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Are lost weekends the worst part of house-hunting? Suffering endless open for inspections, an over-loaded in-box of listings and sales-driven real estate agents?

For some buyers, the experience is clouded with fears: of missing out for a lousy $1000; of paying more than it’s worth or more than the vendor’s bottom price; of buying a property that might prove to be unsuitable and paying for the mistake forever.

For a novice, bidding at auction against tactical adversaries and aggressive auctioneers is a nightmare, as is dealing with the rules of submitting offers for private sales and expressions of interest.

It surprises many that buyers’ agents (or buyers’ advocates) don’t have a bigger presence in Australian real estate, handling all of the above and more to varying degrees, depending on the client’s brief, and being able to source properties off-market, often from selling agents whose vendors want privacy or a quick sale.

And it surprises buyers’ agents that people who wouldn’t consider cutting their own hair or laying their own carpet hand over the biggest sum of money of their lives, with no expertise and sometimes with the selling agent as their only advisor.

‘Not only should a seller have good representation in the transaction, but also buyers,’ said Janet Spencer, vice-chair of the buyers’ agents chapter of the Real Estate Institute of Victoria, and a founding member of the Real Estate Buyers’ Agents of Australia (REBAA).

Janet, who was a selling agent before becoming a buyers’ agent in 1995, said statistics were lacking and buyers’ agent sales were not specified in transactions, but it was an important growth industry, especially in a high-priced and rising market.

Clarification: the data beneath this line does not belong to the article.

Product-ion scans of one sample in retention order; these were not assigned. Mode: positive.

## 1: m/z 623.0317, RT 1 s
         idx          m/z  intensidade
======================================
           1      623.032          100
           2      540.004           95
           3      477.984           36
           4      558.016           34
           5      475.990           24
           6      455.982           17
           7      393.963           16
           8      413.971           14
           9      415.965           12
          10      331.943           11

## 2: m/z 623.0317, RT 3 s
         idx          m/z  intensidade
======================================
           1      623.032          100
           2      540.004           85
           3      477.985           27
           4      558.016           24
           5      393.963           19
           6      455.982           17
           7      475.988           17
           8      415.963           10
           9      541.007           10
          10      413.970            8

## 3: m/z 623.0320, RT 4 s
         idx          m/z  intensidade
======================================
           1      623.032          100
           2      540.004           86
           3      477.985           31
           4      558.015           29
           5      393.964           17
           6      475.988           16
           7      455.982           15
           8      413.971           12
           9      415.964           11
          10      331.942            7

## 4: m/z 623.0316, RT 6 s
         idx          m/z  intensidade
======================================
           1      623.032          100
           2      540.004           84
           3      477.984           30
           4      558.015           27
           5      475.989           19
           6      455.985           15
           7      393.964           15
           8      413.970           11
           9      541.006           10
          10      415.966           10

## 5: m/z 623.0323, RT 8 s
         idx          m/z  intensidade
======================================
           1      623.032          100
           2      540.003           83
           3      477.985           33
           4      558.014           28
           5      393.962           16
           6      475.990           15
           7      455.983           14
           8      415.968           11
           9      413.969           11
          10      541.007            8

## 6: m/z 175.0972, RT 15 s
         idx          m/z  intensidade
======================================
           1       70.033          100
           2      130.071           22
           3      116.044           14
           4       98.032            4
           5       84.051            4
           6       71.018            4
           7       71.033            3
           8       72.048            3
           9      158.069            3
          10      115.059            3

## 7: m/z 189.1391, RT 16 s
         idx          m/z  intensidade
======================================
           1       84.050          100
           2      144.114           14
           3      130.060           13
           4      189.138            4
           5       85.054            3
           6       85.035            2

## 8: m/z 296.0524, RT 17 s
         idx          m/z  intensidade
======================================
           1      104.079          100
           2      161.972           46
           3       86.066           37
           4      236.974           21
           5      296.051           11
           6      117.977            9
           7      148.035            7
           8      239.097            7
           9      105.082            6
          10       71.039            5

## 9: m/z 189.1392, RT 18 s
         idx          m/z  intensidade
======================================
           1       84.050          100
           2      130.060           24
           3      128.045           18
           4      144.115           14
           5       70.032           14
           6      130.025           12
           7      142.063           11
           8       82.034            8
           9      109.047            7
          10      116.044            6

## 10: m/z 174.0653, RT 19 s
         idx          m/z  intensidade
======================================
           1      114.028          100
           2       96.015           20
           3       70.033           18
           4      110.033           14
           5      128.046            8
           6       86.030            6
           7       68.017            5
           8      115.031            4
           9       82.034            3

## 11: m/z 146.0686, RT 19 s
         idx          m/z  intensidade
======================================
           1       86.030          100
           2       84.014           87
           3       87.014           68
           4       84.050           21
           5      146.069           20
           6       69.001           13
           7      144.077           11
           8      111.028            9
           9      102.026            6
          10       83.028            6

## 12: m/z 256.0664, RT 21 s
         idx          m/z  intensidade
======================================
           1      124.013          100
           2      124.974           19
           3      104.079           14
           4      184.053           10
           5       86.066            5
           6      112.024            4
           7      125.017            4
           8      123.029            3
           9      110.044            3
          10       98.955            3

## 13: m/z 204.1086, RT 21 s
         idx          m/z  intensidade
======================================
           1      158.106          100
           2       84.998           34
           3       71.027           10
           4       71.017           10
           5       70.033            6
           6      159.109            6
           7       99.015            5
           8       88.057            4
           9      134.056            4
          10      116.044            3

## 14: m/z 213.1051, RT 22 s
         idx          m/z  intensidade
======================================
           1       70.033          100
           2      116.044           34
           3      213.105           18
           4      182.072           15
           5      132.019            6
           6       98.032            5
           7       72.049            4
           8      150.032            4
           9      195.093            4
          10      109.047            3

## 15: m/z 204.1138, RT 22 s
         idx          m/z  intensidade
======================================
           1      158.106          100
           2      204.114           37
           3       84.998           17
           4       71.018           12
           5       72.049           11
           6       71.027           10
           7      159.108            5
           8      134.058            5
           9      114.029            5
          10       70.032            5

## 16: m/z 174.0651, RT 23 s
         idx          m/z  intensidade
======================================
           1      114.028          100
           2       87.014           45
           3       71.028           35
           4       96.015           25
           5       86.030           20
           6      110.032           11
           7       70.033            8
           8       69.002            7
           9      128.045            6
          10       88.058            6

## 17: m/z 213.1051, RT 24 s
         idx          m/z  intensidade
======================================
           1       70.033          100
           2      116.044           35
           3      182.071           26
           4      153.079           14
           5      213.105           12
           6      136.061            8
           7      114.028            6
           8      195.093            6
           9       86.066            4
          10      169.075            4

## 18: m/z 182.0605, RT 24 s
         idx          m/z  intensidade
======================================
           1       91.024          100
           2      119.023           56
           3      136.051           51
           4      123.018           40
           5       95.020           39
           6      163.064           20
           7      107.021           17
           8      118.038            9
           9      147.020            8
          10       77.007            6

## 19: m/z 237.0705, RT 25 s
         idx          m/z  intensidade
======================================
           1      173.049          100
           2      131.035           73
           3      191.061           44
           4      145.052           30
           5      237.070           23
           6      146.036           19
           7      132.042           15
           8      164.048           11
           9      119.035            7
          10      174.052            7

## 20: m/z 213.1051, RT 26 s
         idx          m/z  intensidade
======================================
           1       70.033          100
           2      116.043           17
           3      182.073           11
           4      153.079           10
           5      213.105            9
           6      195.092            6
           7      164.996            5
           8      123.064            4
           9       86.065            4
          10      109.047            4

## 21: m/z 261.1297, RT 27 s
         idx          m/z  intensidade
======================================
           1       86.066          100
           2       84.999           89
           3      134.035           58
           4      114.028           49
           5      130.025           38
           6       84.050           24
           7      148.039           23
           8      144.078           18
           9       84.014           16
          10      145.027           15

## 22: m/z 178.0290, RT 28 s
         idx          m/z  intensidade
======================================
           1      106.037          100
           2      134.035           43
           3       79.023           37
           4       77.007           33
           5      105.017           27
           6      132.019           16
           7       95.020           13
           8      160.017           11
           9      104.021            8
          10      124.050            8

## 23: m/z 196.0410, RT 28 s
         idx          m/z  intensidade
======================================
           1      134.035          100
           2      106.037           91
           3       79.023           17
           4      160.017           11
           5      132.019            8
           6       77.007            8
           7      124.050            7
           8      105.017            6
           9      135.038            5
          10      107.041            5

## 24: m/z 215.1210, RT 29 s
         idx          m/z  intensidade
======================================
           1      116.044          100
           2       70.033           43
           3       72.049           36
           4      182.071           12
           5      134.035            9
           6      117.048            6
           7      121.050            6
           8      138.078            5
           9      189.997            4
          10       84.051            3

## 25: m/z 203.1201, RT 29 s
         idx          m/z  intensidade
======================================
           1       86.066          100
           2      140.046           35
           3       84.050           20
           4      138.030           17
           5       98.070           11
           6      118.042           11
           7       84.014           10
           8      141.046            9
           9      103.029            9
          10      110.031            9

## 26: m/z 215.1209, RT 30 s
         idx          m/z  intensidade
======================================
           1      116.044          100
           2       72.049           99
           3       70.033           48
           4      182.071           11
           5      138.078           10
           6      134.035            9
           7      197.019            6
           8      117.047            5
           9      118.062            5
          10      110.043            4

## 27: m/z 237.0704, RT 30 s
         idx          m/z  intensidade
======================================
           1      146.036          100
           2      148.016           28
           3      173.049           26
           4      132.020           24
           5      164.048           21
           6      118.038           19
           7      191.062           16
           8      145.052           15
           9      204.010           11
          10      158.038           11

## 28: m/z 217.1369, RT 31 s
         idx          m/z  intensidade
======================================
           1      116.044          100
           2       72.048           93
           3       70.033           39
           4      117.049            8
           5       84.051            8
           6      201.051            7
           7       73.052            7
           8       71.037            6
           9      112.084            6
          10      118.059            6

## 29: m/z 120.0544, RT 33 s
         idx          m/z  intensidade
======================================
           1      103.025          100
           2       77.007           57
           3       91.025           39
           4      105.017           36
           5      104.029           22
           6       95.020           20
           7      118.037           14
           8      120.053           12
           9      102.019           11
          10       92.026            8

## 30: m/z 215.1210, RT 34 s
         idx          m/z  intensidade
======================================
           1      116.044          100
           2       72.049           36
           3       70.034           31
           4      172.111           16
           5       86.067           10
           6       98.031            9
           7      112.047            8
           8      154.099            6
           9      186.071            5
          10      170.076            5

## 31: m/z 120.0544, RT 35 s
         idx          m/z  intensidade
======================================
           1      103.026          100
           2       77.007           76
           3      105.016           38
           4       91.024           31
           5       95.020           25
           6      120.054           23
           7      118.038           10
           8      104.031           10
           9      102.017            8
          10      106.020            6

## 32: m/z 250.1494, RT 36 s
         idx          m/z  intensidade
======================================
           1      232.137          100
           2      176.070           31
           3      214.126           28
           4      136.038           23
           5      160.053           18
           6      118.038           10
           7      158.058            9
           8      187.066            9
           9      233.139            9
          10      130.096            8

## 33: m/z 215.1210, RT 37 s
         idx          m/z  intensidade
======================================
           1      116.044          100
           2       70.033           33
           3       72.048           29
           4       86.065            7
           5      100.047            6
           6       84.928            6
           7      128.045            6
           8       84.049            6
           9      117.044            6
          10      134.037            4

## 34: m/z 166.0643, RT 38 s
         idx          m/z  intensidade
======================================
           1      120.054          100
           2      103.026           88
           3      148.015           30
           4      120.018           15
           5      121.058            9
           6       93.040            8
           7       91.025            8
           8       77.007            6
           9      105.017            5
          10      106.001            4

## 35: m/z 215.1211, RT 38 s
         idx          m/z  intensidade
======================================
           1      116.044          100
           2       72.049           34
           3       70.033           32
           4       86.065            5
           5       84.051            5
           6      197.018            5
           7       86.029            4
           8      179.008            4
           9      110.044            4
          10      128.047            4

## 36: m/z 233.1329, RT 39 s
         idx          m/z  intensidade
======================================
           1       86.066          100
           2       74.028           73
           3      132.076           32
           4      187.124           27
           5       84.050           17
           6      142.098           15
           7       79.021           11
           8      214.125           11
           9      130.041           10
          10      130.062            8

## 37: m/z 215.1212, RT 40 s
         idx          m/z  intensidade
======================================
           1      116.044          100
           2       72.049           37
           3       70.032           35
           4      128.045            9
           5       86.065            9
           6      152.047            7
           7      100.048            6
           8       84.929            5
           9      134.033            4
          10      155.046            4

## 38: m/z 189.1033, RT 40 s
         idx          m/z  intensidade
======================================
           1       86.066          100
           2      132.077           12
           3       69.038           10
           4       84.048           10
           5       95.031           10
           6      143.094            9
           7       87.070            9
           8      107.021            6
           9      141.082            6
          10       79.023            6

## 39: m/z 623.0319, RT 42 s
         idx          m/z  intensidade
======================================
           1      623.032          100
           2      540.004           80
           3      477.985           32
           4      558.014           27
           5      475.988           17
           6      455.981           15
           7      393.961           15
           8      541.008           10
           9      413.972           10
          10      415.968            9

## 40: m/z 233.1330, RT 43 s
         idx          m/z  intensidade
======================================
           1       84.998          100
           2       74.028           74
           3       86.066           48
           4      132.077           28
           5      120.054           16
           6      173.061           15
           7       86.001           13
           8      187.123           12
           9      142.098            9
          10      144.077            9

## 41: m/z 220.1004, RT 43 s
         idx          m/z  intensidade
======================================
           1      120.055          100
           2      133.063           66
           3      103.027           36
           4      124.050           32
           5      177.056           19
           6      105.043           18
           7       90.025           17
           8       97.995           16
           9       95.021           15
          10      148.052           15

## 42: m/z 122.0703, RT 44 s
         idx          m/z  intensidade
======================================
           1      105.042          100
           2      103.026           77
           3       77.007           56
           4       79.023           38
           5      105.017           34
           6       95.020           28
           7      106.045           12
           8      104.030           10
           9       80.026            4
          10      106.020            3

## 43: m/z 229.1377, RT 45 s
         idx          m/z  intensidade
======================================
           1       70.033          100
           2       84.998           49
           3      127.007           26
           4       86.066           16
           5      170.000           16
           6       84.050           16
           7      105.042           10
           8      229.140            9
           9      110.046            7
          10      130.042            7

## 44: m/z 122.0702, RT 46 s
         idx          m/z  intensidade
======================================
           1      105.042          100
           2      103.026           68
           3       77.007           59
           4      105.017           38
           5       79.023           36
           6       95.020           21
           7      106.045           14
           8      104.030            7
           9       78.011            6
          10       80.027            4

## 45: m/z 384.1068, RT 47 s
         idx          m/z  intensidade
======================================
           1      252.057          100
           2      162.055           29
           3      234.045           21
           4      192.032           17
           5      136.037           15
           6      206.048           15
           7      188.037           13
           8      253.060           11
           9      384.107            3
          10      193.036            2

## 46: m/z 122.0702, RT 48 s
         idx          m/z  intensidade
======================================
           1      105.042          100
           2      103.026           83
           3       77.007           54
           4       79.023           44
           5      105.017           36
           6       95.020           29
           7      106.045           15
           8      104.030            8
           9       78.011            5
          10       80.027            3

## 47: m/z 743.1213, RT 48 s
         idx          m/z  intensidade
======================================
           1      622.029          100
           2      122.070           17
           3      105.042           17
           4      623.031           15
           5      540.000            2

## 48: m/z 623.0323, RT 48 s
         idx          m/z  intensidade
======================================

The fee, however, can be an obstacle. Adding between one and 2.5 per cent of the purchase price – that’s $25,000 on a million-dollar property – on top of stamp duty, legal fees and bank costs is a big consideration.

‘People can be quite sceptical about it,’ Janet said. ‘But mistakes are costly in real estate. There’s a 13 per cent transaction cost in buying a mistake, then selling it and rebuying, plus the stress and the time factors.

‘I frequently see people emotionally engaged at auctions, caught in the competition, and bidding beyond their limit. That’s what an auction thrives on, people competing for the property.

‘When I started, a two-bedroom flat was $35,000, now it’s around $500,000. If you’re borrowing 80 per cent of that you want to be buying well. That’s what [is] driving consumer interest to get a professional.’

The fees, negotiable by law in Victoria, are paid after purchase – a buyer’s advocate cannot deduct commission on the transaction. An upfront retainer can also be added.

Michael Ramsay, REBAA inaugural president and a buyers’ agent since 1998, said it created ‘an equal playing field’.

‘The main thing is that we’re in their corner,’ he said.

Michael has acted twice for Linda Cantan – a decade ago for a Richmond investment property, and last April for a house in Malvern. Both were bought before auction.

‘I would look at places and they would go for way more than what was quoted initially,’ said Linda, who works in project finance. ‘I started to question, am I looking at the right properties?